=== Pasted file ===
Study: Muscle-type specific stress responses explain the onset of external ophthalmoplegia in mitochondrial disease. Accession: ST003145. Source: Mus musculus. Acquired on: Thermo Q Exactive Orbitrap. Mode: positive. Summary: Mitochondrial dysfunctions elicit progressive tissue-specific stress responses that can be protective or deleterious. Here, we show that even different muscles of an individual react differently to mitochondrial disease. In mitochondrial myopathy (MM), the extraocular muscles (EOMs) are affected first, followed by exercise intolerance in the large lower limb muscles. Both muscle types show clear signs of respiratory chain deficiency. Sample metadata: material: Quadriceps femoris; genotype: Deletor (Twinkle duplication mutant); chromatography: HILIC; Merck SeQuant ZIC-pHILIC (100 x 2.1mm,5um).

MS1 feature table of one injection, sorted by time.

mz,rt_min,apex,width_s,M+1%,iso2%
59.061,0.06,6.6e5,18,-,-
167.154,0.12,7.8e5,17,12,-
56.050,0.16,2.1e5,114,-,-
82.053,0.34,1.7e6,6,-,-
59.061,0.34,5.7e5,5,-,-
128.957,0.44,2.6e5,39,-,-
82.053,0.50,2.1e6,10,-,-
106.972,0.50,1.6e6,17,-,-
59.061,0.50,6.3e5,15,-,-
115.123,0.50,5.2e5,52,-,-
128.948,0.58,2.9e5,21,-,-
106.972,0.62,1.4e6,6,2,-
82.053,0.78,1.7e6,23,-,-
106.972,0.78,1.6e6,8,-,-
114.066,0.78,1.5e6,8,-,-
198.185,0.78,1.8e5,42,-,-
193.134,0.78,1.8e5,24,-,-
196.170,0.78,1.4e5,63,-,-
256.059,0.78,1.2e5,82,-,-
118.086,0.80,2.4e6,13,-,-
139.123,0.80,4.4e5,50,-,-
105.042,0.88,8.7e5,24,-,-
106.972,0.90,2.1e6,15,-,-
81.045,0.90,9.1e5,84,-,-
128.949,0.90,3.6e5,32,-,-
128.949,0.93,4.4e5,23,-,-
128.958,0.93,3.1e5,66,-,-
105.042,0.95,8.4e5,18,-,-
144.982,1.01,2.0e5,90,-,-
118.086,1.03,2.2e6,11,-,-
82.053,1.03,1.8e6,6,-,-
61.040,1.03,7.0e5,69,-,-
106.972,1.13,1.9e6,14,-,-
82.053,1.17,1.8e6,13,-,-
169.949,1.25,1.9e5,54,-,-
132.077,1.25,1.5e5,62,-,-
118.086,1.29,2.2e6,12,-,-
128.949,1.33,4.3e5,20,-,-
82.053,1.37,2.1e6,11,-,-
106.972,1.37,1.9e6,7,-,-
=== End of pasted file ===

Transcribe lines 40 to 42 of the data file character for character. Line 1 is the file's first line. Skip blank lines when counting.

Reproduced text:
118.086,1.29,2.2e6,12,-,-
128.949,1.33,4.3e5,20,-,-
82.053,1.37,2.1e6,11,-,-